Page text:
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Short Takes: News from the International Trade Administration

Getting the Details on the World Market for Used Medical Devices

Getting the details on the world market for used and refurbished medical devices just became much simpler with the International Trade Administration’s updated edition of Global Import Regulations for Pre-Owned (Used and Refurbished) Medical Devices.

Cover image of Global Import Regulations for Pre-Owned (Used and Refurbished) Medical Devices report.

World markets for used medical equipment are important, but some of the most basic facts about those markets—such as size, location, and national laws and regulations that affect such trade—are either non-existent or difficult to come by. The publication offers U.S. exporters of used medical equipment a comprehensive listing of the regulations that govern this important and growing trade.

The 170-page report includes detailed country-by-country entries for 106 markets. Each country entry includes an in-depth discussion of the regulatory environment for imports of used medical equipment. Also noted are related topics that may affect trade, such as sanitary codes, customs valuations, and taxes. Most entries include lists of government and trade association contacts. The information in the publication is based on reports from the International Trade Administration’s worldwide network of in-country commercial analysts.

Global Import Regulations for Pre-Owned (Used and Refurbished) Medical Devices can be downloaded from the International Trade Administration’s publications Web page.

Online Ticker Marks $1 Billion in Tariffs Paid on U.S. Exports to Colombia

Colombia Tariff Ticker

On May 4, 2008, the Colombia Tariff Ticker, which is an online ticker that counts the amount of tariffs paid on U.S. exports to Colombia, passed the $1 billion mark. The ticker, which can be viewed on the International Trade Administration’s homepage, tracks the estimated tariffs imposed on U.S. exports entering Colombia since the U.S.–Colombia Trade Promotion Agreement (TPA) was signed on November 22, 2006. The agreement is awaiting approval by Congress.

In a statement released the next day, Secretary of Commerce Carlos M. Gutierrez issued a strong statement in favor of passing the TPA with Colombia. “American-made exports, up nearly 13 percent last year, are providing a critical spark to our economy at a time when American families are facing economic challenges. Congress needs to pass the U.S.–Colombia TPA so we can lift the billion-dollar burden on our exports and institutionalize permanent, fair, and two-way free trade with Colombia.”

More than 90 percent of Colombian products enter the United States duty free because of the Andean Trade Preference Act signed in 1991. Under the proposed agreement, many U.S. products will enjoy similar tariff-free access into Colombia.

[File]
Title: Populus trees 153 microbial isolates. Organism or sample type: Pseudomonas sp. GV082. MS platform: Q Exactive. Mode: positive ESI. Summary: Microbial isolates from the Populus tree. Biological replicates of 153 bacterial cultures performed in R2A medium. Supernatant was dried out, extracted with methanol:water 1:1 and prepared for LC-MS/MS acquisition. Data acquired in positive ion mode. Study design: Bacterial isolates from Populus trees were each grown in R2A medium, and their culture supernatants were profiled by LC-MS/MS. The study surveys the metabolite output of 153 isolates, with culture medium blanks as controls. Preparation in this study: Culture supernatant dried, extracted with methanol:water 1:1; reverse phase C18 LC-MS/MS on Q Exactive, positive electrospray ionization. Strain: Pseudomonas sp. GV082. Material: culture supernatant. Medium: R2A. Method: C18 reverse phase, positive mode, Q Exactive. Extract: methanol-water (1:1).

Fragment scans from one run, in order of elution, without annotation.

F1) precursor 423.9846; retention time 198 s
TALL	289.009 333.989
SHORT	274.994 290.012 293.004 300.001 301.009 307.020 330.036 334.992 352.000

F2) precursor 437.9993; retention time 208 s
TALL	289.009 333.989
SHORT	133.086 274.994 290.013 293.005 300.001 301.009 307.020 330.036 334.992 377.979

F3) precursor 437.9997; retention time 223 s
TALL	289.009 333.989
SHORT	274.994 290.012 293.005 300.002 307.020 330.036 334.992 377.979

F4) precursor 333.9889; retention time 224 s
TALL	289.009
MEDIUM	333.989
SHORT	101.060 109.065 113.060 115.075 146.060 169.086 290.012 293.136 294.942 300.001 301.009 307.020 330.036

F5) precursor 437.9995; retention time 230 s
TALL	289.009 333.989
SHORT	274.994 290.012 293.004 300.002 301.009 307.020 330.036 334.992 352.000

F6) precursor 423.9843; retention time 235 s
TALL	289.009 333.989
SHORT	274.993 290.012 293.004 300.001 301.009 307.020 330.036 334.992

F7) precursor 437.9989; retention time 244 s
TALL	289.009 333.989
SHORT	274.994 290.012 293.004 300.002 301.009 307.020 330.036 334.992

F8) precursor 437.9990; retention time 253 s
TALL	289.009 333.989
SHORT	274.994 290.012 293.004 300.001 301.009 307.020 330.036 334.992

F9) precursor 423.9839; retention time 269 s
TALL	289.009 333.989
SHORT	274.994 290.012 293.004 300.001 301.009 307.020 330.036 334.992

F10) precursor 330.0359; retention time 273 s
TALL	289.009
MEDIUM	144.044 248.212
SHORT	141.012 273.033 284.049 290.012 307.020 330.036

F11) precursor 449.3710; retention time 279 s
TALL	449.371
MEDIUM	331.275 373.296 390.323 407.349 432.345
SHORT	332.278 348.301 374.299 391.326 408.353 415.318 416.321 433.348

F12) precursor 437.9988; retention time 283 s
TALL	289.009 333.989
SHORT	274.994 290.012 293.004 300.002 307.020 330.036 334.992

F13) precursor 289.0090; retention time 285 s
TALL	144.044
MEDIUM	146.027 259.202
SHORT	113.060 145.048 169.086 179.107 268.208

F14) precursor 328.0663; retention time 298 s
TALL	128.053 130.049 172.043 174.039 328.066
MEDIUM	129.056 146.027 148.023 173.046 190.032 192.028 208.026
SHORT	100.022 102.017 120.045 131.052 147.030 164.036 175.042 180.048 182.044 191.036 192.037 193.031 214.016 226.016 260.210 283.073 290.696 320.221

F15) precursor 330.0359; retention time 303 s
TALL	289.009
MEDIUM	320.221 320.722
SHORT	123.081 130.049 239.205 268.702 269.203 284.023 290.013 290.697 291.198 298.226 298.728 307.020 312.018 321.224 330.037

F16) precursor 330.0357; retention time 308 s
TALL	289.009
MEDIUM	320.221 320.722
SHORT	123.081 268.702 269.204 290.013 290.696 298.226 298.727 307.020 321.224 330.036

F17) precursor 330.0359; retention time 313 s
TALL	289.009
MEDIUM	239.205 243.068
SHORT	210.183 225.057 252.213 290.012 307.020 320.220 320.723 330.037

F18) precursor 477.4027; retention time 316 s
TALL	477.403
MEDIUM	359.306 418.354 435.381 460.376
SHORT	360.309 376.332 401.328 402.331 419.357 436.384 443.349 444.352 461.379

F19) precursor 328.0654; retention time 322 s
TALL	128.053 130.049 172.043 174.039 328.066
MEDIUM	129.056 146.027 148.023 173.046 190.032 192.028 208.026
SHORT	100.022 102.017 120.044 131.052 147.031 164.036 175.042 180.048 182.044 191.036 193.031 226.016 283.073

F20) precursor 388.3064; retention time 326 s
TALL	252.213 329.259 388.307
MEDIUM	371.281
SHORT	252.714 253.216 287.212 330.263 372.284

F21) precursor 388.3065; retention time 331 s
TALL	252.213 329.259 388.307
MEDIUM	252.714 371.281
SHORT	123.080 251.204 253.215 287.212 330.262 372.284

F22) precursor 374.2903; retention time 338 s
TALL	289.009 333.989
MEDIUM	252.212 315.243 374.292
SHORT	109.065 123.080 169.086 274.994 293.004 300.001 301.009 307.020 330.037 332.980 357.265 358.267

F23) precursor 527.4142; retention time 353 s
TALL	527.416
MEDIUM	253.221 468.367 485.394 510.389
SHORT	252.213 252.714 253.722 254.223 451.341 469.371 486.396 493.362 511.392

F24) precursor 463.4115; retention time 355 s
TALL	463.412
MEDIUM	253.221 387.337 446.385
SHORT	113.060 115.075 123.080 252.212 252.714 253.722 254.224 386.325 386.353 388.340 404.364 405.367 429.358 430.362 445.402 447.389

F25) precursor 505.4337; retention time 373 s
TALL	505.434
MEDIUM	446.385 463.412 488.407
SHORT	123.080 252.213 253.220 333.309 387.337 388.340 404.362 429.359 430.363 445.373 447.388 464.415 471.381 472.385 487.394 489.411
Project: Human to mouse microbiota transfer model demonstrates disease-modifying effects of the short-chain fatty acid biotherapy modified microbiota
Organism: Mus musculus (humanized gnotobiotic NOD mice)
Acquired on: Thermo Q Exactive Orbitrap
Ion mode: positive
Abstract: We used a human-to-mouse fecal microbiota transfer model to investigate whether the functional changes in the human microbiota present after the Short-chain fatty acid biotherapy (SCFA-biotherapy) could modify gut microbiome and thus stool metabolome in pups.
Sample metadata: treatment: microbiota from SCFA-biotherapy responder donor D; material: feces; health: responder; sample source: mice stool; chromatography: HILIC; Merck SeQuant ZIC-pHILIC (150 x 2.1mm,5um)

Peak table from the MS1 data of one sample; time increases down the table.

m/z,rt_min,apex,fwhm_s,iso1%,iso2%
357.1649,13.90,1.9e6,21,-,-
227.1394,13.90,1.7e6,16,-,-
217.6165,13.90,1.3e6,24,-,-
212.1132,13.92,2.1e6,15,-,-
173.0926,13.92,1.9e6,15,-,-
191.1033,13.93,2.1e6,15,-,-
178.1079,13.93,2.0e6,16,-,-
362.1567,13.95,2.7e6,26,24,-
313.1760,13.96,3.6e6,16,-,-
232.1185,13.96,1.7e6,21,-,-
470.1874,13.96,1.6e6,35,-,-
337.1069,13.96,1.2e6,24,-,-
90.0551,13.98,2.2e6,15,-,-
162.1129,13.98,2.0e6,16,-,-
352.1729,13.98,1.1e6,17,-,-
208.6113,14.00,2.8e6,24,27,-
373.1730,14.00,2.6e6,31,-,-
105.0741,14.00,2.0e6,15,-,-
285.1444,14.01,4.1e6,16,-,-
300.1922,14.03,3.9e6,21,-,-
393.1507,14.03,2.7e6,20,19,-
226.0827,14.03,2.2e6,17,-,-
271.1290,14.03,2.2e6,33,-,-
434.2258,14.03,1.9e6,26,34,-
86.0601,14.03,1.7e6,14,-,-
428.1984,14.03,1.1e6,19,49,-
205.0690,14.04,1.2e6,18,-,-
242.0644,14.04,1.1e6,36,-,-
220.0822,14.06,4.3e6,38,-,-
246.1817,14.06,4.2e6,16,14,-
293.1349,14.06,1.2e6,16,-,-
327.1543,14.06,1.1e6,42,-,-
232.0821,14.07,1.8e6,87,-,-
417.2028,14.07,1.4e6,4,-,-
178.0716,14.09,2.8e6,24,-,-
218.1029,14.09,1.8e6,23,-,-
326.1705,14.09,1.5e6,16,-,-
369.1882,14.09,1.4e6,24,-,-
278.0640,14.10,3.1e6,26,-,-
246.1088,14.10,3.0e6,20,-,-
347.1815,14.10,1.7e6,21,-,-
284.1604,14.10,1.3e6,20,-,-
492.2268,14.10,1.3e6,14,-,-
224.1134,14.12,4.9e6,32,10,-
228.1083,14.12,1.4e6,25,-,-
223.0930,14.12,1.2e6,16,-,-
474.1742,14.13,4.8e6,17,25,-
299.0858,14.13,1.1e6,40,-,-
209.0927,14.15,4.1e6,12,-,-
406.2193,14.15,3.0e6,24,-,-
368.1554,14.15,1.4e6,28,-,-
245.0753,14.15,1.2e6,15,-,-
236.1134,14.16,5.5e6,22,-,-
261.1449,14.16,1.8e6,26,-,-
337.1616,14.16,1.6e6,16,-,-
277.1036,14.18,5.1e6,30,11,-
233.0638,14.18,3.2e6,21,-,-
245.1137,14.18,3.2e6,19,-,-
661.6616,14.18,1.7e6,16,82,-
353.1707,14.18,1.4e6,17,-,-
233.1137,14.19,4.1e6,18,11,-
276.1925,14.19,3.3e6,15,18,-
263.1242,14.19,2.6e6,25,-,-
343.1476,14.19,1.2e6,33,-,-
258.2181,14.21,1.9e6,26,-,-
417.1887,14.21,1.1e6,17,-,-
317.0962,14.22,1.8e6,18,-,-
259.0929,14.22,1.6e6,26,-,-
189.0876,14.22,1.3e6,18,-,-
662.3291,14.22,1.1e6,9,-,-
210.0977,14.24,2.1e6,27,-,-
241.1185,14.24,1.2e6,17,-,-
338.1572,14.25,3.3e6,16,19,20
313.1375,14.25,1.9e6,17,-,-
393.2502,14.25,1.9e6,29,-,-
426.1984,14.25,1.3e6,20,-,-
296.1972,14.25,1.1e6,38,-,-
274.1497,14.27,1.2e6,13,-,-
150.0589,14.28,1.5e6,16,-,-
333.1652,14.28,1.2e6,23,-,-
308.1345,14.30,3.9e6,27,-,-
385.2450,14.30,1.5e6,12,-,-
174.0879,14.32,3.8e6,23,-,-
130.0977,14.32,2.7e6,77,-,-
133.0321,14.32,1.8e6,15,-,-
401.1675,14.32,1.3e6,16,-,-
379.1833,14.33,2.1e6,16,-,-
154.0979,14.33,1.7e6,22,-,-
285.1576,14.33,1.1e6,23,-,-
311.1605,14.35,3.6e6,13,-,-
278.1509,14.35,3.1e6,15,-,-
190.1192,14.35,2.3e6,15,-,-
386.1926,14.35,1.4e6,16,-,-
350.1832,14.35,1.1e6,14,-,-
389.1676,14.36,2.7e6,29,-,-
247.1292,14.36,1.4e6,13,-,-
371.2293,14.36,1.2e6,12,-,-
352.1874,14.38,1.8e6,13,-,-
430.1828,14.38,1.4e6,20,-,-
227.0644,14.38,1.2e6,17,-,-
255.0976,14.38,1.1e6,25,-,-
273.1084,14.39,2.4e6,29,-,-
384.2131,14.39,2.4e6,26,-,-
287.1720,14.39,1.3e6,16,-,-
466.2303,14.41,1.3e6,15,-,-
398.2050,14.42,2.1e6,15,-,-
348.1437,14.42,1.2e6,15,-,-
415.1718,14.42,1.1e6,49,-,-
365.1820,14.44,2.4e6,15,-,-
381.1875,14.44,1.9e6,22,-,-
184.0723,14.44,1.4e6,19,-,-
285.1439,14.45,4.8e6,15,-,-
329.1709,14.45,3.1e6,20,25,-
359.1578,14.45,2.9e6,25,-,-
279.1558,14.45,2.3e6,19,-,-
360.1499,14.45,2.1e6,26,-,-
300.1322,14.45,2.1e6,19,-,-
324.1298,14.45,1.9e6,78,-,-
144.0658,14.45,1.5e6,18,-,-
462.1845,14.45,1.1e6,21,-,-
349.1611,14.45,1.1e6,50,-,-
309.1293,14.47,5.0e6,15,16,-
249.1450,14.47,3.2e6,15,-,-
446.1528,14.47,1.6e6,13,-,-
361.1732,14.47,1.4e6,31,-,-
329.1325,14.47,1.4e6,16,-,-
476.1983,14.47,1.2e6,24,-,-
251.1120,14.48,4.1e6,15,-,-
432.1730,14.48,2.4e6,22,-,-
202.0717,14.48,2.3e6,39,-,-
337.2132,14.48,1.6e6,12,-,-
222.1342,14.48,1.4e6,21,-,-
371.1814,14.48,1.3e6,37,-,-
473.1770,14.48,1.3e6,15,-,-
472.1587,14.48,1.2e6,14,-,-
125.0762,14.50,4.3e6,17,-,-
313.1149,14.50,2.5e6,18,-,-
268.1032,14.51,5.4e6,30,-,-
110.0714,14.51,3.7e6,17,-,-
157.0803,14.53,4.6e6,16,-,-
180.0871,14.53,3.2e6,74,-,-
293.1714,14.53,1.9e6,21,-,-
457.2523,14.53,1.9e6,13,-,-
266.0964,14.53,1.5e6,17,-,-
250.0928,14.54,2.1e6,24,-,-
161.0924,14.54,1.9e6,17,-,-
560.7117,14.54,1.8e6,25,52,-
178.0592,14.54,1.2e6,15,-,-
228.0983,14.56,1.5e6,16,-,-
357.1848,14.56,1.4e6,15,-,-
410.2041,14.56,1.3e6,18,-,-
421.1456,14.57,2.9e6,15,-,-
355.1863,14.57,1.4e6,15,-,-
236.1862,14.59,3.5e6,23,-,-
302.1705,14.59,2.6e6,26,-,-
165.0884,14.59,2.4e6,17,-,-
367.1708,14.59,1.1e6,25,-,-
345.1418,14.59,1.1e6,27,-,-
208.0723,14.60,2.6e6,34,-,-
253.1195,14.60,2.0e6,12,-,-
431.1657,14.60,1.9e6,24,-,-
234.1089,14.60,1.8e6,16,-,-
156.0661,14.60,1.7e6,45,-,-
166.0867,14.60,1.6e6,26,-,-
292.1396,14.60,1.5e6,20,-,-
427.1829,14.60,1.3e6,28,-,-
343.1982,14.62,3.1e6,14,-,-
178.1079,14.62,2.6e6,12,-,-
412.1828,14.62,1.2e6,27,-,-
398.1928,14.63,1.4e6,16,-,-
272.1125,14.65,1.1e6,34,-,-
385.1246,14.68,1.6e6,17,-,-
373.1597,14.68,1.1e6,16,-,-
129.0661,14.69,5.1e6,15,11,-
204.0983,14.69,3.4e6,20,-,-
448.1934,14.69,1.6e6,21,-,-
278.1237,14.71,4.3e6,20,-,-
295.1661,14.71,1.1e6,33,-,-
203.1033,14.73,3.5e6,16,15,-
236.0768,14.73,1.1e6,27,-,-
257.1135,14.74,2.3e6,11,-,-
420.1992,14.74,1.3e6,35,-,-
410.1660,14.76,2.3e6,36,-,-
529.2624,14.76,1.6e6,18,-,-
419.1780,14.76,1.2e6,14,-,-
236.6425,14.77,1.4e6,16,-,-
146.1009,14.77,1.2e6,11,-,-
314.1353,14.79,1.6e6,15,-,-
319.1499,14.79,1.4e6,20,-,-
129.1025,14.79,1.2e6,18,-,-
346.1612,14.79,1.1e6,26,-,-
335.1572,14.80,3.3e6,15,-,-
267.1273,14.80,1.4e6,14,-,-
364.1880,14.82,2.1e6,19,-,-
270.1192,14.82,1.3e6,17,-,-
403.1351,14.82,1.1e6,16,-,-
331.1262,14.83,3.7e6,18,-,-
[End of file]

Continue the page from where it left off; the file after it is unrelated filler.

Colombia is the second-largest market for U.S. agriculture in the Western Hemisphere after the North American Free Trade Agreement market. The U.S.–Colombia TPA will benefit U.S. small and medium-sized businesses (SMEs) the most. More than 10,000 U.S. companies export to Colombia, of which 8,500 are SMEs.

The tariffs paid by U.S. exporters to Colombia displayed on the ticker are an estimate based on data from the World Trade Atlas and Colombian tariff schedules. The ticker number includes the best estimate of the variable effect of Colombia’s agricultural price bands.

More information on the U.S.–Colombia TPA is available on the International Trade Administration’s Web site.

New Edition of Guide to Export Financing Available

The International Trade Administration’s Manufacturing and Services unit recently published a revised edition of Trade Finance Guide: A Quick Reference for U.S. Exporters. Originally published in early 2007, this second edition is a concise and easy-to-understand resource created specifically for small and medium-sized enterprises (SMEs) that are unfamiliar with the details of export financing.

“Since its publication last year, the Trade Finance Guide has been an effective, useful finance resource for America’s small and medium-sized enterprises,” said William G. Sutton, assistant secretary of commerce for manufacturing and services. “This tool helps SMEs turn export opportunities into actual sales and makes it easier for them to do business internationally.”

The revised edition includes a new chapter on foreign exchange risk management, as well as minor updates to other sections. The additional content was added because of requests from several SMEs that wanted to export more efficiently in foreign currencies by mitigating the risk of currency exchange loss.

The Trade Finance Guide was created by the International Trade Administration through a public–private partnership with the FCIB, an Association of Executives in Finance, Credit, and International Business; the U.S. Small Business Administration; the Export–Import Bank of the United States; the International Factoring Association; and the Association of Trade and Forfaiting in the Americas.

The Trade Finance Guide: A Quick Reference for U.S. Exporters is available online at Printed copies can be obtained from the Trade Information Center at 1-800-USA-TRAD(E) (1-800-872-8729) and from the U.S. and Foreign Commercial Service’s network of domestic Export Assistance Centers and overseas posts. A list of those centers is available online at